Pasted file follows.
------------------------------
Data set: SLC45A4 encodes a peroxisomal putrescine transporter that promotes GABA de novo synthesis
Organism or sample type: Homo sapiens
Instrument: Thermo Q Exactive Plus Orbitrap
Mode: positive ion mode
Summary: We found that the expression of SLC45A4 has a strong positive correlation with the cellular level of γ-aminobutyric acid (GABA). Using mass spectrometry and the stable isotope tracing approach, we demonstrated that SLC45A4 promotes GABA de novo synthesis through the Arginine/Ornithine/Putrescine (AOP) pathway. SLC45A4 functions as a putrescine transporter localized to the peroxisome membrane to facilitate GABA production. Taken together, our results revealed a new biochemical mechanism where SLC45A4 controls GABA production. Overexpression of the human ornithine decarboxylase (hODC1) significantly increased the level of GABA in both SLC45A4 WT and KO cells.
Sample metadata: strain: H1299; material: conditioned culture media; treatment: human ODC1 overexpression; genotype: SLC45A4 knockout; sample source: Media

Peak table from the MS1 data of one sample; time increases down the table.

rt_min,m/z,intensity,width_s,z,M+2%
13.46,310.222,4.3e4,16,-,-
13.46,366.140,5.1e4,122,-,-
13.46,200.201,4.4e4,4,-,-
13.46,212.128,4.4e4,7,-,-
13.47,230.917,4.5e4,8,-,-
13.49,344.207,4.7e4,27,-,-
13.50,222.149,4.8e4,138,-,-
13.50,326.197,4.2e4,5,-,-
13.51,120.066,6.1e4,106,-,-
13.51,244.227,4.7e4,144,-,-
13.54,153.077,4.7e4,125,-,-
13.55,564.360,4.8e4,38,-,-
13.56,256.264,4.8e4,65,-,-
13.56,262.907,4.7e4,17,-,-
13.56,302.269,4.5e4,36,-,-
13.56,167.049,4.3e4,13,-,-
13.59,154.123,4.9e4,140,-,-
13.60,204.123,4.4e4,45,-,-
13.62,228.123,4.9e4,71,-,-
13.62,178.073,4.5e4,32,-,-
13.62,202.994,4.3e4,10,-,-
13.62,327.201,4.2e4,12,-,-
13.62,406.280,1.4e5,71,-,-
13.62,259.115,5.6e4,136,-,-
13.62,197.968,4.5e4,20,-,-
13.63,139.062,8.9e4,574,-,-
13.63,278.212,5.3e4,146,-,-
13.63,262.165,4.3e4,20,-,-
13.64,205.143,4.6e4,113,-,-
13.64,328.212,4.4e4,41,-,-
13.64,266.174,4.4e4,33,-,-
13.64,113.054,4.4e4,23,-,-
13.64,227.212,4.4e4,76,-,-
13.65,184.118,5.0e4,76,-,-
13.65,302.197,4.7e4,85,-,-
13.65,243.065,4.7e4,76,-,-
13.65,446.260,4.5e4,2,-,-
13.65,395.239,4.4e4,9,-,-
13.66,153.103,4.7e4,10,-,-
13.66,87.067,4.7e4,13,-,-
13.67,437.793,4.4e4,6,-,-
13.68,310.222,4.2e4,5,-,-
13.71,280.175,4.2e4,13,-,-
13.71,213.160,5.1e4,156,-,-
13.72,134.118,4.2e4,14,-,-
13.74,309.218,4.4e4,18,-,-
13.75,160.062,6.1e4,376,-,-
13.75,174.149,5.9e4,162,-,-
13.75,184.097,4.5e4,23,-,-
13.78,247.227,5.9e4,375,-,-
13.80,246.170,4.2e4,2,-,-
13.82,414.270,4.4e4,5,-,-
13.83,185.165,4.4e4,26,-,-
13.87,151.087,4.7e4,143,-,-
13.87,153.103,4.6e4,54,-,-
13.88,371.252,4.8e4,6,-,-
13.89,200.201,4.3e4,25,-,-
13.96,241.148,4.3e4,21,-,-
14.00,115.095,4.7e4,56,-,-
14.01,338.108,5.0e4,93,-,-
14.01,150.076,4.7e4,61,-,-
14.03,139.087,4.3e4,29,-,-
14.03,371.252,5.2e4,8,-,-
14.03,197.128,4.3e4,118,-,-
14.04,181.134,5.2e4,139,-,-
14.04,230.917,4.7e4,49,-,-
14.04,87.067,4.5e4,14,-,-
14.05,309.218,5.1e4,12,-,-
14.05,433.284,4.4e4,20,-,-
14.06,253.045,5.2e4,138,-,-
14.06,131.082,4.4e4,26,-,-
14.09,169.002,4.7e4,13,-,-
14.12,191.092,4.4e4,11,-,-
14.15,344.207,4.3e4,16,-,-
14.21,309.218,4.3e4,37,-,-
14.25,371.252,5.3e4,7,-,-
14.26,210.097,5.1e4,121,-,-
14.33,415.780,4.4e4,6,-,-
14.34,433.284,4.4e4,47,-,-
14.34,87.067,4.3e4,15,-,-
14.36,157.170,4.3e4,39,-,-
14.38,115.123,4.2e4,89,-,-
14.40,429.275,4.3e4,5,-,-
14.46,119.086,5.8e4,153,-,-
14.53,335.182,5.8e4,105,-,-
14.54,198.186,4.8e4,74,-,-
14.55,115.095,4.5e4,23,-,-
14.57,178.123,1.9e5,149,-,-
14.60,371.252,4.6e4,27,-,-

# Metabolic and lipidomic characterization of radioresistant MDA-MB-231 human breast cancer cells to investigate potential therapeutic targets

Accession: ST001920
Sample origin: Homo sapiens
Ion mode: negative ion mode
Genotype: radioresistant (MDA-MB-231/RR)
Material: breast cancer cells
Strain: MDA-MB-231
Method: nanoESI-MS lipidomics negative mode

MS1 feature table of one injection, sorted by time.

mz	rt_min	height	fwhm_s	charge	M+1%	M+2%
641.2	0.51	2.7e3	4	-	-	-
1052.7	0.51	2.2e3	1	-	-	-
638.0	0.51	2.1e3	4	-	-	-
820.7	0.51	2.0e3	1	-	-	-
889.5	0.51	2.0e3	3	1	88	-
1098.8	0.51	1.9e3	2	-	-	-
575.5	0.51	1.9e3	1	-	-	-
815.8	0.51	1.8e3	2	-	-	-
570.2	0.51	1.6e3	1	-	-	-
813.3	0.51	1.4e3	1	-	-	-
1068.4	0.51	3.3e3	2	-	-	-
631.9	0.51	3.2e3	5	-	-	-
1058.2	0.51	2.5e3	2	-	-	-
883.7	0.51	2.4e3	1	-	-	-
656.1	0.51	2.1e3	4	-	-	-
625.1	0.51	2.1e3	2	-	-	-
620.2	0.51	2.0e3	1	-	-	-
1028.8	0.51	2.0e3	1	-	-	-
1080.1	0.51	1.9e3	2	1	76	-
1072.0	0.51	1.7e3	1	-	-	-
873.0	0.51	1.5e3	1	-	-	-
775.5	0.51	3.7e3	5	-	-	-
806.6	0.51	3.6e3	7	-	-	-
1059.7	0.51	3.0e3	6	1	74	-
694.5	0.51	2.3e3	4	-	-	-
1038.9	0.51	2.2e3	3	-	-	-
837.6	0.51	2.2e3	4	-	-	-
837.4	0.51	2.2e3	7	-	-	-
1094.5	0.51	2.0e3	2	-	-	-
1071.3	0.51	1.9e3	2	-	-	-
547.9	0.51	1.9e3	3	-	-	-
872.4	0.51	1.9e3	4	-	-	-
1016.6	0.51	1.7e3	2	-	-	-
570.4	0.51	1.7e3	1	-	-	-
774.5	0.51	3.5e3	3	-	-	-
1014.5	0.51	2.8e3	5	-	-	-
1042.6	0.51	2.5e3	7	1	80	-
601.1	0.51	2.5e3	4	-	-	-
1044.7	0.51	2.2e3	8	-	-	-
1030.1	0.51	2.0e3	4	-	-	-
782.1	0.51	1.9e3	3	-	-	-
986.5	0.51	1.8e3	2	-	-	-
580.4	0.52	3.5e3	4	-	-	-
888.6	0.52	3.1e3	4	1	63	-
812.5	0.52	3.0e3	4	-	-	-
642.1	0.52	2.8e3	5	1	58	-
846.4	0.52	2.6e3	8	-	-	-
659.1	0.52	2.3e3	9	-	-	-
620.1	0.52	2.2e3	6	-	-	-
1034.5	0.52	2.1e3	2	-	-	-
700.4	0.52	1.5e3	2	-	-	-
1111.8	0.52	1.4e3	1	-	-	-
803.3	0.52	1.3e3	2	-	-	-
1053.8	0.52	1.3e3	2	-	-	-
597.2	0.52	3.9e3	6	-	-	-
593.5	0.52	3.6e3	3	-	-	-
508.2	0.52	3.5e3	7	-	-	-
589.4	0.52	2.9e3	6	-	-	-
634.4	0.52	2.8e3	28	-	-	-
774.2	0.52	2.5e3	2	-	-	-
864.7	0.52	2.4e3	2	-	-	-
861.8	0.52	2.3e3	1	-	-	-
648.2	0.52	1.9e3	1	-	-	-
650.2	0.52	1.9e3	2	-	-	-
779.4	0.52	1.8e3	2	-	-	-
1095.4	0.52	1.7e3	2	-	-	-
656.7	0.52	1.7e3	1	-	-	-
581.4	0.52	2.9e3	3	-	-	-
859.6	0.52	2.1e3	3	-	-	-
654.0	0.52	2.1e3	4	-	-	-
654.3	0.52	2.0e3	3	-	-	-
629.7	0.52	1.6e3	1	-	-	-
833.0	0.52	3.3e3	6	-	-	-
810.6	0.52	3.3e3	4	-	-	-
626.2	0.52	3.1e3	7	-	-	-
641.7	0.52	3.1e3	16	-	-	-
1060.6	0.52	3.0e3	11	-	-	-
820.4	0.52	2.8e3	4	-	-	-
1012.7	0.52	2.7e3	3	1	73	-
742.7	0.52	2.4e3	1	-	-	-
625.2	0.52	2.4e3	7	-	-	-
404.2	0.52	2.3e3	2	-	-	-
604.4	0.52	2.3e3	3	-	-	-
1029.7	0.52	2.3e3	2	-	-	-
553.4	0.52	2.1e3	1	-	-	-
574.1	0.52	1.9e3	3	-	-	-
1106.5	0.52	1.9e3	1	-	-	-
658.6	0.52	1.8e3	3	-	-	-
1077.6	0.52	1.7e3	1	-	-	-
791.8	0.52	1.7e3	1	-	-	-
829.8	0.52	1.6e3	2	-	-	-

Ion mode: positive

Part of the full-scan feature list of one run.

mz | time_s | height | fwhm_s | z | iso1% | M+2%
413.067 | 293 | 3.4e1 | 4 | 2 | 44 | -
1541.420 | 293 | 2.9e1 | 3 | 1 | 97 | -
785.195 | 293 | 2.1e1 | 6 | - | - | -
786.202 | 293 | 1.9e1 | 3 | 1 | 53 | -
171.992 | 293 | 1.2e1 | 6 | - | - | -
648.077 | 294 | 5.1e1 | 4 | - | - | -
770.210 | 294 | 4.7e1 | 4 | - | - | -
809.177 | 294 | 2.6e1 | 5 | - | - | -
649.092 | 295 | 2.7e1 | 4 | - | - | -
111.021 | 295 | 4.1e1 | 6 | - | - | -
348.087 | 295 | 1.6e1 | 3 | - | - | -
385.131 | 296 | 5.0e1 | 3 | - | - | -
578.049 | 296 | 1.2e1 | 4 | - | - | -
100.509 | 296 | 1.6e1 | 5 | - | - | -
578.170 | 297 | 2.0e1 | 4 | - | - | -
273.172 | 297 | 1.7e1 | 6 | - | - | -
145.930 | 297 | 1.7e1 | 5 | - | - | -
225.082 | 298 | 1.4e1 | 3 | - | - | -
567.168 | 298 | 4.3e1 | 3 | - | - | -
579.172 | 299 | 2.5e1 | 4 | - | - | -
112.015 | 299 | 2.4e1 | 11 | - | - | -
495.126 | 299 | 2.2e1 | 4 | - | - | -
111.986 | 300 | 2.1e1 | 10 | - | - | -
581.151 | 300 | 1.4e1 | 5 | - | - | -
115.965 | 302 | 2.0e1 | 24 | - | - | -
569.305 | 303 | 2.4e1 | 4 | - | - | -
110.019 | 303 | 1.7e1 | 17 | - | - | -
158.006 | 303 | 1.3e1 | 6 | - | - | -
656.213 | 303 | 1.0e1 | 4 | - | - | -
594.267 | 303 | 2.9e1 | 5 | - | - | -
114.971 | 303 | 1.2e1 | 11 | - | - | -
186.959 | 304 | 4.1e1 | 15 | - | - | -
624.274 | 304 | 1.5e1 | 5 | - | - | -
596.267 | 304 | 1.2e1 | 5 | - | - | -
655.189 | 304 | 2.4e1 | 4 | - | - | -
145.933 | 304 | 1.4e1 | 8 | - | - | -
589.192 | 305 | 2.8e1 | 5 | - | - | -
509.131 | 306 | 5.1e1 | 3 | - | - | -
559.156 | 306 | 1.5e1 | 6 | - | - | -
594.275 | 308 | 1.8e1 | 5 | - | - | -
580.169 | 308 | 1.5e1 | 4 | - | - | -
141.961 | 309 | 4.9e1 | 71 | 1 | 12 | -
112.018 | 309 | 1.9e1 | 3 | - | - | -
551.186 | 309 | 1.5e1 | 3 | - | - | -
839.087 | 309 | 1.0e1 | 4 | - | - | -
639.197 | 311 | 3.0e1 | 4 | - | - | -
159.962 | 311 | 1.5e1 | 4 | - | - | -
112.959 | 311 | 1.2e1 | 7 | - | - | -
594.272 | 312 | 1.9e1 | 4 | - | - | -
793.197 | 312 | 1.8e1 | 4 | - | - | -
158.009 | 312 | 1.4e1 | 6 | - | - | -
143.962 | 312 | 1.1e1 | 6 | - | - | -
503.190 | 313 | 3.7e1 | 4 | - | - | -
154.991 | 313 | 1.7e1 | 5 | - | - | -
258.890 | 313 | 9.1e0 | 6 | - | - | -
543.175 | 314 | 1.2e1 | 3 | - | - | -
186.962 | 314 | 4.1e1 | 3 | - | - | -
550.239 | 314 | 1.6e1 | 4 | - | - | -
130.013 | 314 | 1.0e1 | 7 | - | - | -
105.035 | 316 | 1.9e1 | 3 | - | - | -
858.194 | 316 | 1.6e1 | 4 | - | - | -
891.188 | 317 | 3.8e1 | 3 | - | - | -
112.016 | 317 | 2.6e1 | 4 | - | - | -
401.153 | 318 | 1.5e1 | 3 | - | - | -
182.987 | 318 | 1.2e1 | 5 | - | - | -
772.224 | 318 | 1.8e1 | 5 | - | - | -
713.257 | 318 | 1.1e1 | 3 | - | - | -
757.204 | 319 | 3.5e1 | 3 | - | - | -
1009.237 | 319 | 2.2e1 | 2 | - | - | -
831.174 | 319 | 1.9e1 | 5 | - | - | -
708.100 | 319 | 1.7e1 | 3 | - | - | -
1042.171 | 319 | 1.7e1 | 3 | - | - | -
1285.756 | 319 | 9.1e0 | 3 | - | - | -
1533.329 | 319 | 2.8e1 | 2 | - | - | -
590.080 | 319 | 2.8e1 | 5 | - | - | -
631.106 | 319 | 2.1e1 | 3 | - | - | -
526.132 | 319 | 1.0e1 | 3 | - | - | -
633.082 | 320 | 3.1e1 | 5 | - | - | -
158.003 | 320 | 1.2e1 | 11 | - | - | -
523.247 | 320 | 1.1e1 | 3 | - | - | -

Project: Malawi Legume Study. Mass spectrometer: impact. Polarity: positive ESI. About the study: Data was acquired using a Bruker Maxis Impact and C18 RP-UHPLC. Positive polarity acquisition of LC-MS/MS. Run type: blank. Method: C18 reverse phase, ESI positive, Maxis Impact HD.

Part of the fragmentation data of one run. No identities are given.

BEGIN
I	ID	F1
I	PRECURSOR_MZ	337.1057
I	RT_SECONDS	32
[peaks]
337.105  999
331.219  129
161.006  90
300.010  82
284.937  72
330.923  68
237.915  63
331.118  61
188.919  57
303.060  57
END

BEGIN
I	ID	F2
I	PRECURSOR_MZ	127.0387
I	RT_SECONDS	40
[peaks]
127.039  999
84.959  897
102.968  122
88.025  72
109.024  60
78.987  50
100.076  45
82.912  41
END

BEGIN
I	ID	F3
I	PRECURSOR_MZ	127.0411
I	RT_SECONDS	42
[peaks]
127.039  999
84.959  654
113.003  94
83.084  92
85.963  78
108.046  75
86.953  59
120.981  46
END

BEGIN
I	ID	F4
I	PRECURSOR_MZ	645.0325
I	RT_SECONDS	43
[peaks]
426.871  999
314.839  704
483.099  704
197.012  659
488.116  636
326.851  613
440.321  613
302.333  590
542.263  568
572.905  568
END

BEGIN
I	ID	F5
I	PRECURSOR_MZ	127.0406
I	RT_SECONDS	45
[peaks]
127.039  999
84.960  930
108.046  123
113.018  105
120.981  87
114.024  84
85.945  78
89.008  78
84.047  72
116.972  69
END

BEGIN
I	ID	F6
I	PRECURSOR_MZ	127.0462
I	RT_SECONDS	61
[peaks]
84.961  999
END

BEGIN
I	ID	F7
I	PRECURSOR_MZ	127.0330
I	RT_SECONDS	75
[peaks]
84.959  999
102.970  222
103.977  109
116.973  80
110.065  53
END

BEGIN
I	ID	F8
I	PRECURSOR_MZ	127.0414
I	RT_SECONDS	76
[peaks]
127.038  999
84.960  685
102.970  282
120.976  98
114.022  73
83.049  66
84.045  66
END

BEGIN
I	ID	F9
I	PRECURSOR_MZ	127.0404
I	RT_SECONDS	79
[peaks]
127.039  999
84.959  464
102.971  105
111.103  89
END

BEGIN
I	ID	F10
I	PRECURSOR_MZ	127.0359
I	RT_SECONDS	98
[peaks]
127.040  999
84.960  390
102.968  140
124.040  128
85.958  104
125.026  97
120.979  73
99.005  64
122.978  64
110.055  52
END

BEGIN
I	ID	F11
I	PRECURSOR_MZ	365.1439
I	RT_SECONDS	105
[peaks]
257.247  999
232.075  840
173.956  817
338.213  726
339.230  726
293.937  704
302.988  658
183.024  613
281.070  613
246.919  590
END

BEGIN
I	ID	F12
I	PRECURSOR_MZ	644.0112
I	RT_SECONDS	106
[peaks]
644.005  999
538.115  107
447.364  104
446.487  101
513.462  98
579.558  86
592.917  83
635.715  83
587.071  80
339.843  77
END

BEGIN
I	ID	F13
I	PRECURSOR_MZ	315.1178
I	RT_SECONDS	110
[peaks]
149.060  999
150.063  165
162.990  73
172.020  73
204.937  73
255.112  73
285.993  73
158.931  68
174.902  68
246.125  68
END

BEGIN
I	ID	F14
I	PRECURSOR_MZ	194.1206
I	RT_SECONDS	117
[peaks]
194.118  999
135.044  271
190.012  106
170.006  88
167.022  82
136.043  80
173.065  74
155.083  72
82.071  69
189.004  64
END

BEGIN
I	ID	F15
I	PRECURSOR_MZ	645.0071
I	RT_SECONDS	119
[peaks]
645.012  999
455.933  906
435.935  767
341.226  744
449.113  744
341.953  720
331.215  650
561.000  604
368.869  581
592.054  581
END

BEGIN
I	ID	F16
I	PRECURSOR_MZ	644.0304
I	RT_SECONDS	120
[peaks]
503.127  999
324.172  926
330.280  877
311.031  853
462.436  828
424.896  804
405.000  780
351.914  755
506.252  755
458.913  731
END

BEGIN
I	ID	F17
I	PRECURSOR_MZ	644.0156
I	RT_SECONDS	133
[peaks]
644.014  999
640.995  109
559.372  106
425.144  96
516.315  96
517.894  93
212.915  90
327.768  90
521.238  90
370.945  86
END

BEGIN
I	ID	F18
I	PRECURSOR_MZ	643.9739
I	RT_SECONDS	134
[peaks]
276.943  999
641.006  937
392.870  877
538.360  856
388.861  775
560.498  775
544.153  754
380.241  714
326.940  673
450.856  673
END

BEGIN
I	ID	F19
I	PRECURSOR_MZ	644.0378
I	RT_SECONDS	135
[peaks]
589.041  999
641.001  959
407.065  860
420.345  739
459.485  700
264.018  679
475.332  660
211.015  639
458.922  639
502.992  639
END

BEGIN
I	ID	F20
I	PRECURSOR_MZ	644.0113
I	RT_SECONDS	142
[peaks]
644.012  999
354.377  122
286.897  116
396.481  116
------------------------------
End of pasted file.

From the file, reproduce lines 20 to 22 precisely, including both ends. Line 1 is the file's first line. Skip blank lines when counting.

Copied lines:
13.55,564.360,4.8e4,38,-,-
13.56,256.264,4.8e4,65,-,-
13.56,262.907,4.7e4,17,-,-